I am very surprised that the discussion of the “stupid resistor” has grown to 60 posts!. The devs and librarians must aware - officially - the current and future users of KiCad that in the case of commercial use they should create their own libraries, meet their standards.
And this is where the complication lies. Perhaps using De Morgan is too much of a hack for this feature.
I don’t support a library-wide duplication of every symbol with a resistor in it. The standard libs are one-size-fits-most and we cannot support every potential variation.
I shall do some digging and see if the upcoming library format supports proper multiple symbol representations. If that is the case, then perhaps this entire argument is moot and should be postponed until this feature is available.
Does anyone seriously use DeMorgan for logic, by which I mean, is anyone doing logic design in 74xxx MSI parts where it matters? I just went through the 74xxx and 4xxx CMOS libraries included with the OS X installer and none of them use DeMorgan equivalent symbols.
The EESchema documentation already uses “DeMorgan representation” as being a way for any arbitrary part to have an alternative symbol.
I can’t figure out how to enable the DeMorgan equivalent.
Perhaps providing a place to list community contributed libraries would avoid future discussions like this. Certainly it would be more helpful to new users of KiCad.
As for my company’s possible adoption of KiCad, the layout specialists tell me that, whatever is adopted to replace the current EDA app, they will be creating local versions of the supplied libraries and that modifying the “resistor glyphs” won’t be a significant additional burden.
A start would be if some of you in need of those US symbols would start a github repo and link to it - probably in a new post on this forum.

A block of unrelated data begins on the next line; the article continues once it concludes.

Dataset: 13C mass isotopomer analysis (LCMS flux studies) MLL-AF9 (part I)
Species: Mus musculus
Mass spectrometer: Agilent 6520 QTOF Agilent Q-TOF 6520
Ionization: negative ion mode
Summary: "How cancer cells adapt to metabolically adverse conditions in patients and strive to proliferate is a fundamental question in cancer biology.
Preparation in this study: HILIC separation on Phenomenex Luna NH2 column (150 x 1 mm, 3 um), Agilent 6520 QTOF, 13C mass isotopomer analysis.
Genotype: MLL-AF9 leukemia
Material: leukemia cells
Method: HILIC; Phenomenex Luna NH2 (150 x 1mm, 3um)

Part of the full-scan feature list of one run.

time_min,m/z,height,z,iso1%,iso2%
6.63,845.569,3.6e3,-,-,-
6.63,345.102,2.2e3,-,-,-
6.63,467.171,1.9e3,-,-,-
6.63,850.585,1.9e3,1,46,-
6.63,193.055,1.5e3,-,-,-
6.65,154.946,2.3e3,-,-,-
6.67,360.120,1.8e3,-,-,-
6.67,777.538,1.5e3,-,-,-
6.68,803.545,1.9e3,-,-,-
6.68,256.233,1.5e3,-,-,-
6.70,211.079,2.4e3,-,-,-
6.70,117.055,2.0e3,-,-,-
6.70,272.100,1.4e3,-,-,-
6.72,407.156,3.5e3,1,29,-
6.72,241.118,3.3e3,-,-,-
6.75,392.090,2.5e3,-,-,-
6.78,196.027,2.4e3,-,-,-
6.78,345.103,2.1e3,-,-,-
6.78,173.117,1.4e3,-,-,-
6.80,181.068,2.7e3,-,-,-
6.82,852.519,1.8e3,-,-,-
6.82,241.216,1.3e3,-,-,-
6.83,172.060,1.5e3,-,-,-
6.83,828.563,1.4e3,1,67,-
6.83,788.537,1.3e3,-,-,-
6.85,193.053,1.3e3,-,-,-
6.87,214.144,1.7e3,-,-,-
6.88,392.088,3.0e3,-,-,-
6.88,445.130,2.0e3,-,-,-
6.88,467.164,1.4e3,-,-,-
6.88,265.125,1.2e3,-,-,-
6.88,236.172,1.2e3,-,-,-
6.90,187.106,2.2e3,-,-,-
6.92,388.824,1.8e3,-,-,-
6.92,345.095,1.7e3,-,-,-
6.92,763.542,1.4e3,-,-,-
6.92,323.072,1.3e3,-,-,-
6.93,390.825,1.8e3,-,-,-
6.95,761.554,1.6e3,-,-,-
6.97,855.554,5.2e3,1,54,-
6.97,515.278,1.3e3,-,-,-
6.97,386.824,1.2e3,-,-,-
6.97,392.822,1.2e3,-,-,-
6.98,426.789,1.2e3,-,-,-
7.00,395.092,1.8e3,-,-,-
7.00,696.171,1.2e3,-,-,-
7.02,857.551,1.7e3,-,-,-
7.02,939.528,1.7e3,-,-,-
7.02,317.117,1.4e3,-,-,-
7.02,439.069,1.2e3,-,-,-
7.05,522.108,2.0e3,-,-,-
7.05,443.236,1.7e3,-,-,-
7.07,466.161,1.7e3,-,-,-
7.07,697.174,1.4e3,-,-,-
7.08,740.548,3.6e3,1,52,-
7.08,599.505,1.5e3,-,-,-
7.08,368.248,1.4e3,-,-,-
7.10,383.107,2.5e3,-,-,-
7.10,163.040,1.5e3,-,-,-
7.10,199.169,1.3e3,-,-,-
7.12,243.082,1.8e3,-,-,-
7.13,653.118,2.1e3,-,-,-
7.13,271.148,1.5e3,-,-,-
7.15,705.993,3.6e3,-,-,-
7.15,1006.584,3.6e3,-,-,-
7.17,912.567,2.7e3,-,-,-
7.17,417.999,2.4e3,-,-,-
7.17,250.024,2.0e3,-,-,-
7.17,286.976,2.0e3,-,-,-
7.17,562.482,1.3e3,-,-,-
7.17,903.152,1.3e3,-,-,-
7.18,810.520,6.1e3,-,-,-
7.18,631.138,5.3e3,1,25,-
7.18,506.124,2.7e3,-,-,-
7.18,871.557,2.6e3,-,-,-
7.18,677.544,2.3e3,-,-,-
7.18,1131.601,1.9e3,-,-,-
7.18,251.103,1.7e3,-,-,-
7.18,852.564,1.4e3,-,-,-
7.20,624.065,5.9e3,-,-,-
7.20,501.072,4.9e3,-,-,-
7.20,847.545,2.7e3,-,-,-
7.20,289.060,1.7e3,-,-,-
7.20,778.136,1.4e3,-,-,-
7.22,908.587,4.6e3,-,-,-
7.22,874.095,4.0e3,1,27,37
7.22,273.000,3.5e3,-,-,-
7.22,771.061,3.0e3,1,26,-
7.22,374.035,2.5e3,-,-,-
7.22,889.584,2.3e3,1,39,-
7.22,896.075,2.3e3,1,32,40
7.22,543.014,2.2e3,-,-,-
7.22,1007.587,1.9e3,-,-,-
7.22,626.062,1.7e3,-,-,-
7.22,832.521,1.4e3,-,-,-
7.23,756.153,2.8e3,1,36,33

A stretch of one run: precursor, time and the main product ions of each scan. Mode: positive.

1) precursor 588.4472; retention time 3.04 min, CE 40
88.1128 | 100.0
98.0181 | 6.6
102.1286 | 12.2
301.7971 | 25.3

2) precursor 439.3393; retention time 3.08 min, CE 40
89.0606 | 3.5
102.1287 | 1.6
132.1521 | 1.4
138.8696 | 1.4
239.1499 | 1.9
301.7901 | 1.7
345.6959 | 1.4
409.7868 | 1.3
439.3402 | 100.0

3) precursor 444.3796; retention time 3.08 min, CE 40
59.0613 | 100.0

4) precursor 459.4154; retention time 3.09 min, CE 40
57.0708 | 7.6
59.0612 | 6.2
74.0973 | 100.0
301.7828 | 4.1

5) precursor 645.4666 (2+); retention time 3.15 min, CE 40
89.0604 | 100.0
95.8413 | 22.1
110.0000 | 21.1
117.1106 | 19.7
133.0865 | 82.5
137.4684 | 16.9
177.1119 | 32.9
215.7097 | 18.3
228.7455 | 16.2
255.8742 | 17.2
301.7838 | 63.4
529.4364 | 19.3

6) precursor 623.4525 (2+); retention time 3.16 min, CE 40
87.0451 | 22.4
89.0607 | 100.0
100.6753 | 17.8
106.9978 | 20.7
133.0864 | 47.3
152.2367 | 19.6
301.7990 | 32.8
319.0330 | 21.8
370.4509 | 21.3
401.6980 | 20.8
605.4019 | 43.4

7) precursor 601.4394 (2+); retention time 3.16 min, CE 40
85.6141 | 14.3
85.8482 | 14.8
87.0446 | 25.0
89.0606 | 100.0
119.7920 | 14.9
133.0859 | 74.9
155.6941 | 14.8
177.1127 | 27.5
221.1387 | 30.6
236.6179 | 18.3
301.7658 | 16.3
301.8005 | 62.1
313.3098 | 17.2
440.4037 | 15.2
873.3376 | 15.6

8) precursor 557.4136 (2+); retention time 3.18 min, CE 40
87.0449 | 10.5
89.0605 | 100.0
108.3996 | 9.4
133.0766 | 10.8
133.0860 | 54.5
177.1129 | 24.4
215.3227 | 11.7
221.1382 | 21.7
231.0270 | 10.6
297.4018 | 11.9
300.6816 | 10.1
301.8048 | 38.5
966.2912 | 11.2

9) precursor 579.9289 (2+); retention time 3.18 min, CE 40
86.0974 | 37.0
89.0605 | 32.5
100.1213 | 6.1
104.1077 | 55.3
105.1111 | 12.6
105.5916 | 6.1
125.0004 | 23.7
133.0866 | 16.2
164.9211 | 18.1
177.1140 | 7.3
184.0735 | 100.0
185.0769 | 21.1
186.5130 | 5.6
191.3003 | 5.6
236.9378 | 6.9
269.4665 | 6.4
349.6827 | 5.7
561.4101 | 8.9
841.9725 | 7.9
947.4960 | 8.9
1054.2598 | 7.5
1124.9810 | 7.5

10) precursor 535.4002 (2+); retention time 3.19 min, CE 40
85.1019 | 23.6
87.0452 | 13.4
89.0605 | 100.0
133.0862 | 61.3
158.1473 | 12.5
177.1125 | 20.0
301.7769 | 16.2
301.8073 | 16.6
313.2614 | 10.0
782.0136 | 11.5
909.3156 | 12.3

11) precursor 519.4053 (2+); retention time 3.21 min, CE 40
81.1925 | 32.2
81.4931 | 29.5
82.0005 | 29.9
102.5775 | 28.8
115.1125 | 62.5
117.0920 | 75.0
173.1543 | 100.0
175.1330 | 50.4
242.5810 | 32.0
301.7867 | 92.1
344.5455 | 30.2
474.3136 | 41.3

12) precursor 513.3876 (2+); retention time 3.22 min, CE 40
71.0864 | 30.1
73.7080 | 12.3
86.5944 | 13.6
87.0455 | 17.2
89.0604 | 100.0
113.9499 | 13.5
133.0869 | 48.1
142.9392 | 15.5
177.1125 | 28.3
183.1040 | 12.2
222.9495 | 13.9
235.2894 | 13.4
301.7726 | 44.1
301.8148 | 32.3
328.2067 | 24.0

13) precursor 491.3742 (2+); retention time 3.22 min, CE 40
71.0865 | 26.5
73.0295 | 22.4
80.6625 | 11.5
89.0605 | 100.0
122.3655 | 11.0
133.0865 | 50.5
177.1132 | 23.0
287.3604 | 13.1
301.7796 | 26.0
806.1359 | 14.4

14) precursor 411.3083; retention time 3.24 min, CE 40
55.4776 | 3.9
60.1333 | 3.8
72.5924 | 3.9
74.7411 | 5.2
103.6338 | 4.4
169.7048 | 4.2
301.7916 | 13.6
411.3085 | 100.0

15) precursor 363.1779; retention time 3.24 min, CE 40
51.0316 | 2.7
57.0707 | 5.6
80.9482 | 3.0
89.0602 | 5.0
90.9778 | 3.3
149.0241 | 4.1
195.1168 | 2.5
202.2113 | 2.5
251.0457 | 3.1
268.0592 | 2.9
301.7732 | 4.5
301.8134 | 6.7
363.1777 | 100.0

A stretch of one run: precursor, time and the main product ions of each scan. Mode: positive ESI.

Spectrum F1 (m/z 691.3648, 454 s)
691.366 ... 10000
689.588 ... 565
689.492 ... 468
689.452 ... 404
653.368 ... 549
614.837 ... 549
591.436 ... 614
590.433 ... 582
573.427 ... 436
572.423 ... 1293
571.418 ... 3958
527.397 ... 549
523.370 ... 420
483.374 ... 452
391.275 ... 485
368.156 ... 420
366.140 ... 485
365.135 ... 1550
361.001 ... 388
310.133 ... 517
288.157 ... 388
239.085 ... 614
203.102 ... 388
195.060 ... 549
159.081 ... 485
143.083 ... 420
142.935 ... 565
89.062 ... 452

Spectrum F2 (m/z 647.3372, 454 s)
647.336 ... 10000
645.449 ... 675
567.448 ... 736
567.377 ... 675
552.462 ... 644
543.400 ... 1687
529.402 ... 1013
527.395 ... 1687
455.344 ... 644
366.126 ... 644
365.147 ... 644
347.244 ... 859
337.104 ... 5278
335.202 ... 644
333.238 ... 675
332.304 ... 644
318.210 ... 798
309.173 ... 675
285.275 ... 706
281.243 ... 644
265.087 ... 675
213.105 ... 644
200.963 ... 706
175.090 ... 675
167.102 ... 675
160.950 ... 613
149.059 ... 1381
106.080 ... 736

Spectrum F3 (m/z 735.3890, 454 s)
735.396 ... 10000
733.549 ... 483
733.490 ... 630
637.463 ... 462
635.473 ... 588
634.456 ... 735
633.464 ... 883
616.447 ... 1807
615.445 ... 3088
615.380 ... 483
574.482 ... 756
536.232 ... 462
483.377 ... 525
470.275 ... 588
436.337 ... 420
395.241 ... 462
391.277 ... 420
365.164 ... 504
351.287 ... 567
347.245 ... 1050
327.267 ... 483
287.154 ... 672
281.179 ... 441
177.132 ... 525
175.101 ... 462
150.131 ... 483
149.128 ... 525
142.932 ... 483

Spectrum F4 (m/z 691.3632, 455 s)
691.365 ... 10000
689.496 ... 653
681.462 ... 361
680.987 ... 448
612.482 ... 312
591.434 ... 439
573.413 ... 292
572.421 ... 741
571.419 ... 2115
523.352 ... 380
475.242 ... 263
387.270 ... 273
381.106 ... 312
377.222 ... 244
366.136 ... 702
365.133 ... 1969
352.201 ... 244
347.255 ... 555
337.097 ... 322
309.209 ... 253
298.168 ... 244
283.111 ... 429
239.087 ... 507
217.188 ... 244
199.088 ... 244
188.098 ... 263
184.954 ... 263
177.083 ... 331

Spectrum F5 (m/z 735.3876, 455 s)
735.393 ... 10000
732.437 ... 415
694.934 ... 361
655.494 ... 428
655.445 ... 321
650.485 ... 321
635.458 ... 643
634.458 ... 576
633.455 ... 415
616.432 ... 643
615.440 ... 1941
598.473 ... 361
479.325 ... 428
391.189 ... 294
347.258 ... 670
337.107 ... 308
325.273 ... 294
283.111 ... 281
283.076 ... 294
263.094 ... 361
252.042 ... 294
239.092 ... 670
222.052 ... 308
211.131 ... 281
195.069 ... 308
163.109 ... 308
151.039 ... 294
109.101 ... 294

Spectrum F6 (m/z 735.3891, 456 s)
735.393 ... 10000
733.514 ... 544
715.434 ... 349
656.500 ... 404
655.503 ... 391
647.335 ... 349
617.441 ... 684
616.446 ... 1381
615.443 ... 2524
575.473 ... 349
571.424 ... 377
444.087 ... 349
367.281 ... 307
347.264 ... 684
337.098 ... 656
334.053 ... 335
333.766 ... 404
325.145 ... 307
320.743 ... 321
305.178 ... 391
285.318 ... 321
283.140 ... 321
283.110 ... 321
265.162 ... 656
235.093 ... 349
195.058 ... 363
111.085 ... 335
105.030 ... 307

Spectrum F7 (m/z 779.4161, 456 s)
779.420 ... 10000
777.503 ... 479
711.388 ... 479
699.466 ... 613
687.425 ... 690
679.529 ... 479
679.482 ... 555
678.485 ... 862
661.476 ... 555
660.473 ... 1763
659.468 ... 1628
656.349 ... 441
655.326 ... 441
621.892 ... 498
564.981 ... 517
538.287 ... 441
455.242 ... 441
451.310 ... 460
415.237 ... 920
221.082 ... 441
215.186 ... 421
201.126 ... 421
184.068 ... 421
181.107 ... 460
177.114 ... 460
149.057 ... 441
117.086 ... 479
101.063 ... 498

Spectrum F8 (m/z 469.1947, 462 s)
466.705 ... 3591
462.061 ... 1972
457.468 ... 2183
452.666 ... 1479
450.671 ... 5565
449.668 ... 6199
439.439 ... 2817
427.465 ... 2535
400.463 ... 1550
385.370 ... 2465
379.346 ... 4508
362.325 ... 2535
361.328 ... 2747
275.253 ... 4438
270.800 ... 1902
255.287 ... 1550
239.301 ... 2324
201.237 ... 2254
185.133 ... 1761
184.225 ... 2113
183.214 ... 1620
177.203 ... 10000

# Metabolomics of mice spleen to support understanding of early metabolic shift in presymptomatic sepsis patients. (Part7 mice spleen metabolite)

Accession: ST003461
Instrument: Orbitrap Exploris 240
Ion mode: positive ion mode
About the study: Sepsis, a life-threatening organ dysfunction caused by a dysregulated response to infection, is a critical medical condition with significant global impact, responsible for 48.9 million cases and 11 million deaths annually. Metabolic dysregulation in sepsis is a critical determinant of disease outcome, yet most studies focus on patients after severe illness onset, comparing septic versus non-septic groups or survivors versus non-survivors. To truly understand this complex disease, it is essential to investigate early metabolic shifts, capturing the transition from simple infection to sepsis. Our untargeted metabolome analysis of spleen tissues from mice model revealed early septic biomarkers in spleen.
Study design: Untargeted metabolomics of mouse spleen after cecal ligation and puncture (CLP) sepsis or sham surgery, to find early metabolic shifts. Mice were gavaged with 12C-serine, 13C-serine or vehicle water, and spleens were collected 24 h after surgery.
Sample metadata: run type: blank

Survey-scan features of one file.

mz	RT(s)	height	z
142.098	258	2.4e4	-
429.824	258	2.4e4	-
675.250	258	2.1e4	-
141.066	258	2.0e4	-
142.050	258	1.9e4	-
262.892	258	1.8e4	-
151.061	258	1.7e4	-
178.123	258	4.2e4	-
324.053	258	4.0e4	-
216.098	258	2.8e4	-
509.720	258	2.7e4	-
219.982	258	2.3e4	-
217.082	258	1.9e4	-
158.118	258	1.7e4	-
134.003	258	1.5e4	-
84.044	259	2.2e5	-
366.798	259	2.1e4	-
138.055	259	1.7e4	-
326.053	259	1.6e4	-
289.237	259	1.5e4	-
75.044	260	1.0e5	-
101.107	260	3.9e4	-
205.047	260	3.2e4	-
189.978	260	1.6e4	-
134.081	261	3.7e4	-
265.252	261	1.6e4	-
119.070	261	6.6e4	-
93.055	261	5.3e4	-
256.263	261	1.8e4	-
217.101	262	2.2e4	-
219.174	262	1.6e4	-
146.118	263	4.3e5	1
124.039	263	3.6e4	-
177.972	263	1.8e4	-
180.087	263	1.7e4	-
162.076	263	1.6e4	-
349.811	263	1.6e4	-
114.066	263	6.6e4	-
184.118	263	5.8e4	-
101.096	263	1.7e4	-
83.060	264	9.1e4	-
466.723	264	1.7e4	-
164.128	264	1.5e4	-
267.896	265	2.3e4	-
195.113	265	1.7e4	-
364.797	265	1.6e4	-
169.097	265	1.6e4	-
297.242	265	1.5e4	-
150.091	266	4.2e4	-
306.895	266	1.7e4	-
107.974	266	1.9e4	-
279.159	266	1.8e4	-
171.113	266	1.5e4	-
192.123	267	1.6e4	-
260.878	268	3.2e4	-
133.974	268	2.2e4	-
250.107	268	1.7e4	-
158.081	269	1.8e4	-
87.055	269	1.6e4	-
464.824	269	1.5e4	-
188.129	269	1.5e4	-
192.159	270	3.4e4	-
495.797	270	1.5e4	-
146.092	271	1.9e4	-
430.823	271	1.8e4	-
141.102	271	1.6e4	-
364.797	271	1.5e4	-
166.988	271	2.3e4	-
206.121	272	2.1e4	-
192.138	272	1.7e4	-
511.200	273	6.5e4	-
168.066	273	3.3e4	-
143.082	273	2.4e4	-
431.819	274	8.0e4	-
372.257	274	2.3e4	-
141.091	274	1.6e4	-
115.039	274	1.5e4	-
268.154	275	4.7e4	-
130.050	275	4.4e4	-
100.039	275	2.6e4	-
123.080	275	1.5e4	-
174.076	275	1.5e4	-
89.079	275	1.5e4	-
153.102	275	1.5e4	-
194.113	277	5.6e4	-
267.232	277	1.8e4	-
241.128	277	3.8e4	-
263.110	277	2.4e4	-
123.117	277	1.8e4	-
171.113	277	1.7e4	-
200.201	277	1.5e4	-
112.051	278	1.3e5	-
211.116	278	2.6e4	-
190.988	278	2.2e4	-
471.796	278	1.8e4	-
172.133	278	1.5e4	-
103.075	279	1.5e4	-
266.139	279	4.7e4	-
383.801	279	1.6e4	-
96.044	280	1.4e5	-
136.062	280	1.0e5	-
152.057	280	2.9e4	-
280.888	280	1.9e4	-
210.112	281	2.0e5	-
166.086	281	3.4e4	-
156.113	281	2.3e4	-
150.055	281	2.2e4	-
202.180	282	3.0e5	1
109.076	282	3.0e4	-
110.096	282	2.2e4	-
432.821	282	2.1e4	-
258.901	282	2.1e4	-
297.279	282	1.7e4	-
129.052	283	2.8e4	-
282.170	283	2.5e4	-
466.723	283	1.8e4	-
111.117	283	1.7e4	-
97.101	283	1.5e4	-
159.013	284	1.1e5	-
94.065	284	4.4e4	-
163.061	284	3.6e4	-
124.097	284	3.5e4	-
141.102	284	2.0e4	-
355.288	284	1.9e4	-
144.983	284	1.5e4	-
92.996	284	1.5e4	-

That repo can always be forked and copied from, as long as it’s not being deleted.
How you then hook this up with the KiCAD people is another matter, but surely can wait.
And this will not work as smooth as you imagine, unless the alternative libraries are done by some common standard and scrutinized upon entry in that lib.
IMHO - it takes me the same time to make my own symbols than to review and check someone else’s work - that’s why I don’t depend on the KiCAD libs at all.
As an old fogey just checking out KiCAD for the first time (and weaned on zig-zag resistors), I am seriously impressed with how civil this discussion is. Despite the potential for resistor symbol wars, this thread has not succumbed to the flaming rants found on some other electronics sites. Good work!
Creating a new custom “zig-zag” resistor symbol on your preferred Eeschema grid makes a great, but frustrating, user design attempt when done with the current KiCad tools. But, I think worth the effort in the end.
One of the very first things I did when I picked up KiCAD for the first time was to draft a symbol or two. OK, not really complicated symbols, but I had switched between PCB layout programs several times over the years and I learned that “library work” - drafting symbols and footprints - could consume 75% or more of the total effort on even a low- or moderate complexity project. I knew that learning to create symbols and footprints was NOT something I could put off until I had a rainy Friday afternoon without much happening in the Lab! I thought the KiCAD drawing tools were only a little more frustrating than other programs I had switched to. (Getting accustomed to the library procedures, and the libraries’ basic architecture, was another matter!)
As for the zig-zag resistor in particular, we old fogeys are not above grabbing somebody else’s work for our own benefit. Too many times we have re-invented a wheel only to discover that we forgot to round over all of the corners on our wheel. We keep our eyes open for somebody else’s wheel that seems to be rolling along smoothly. Just be sure to carry a tire gauge - no sense in stealing somebody’s wheel if it has a slow leak that could leave you flat. Old age and treachery triumphs over youth and enthusiasm, as they say.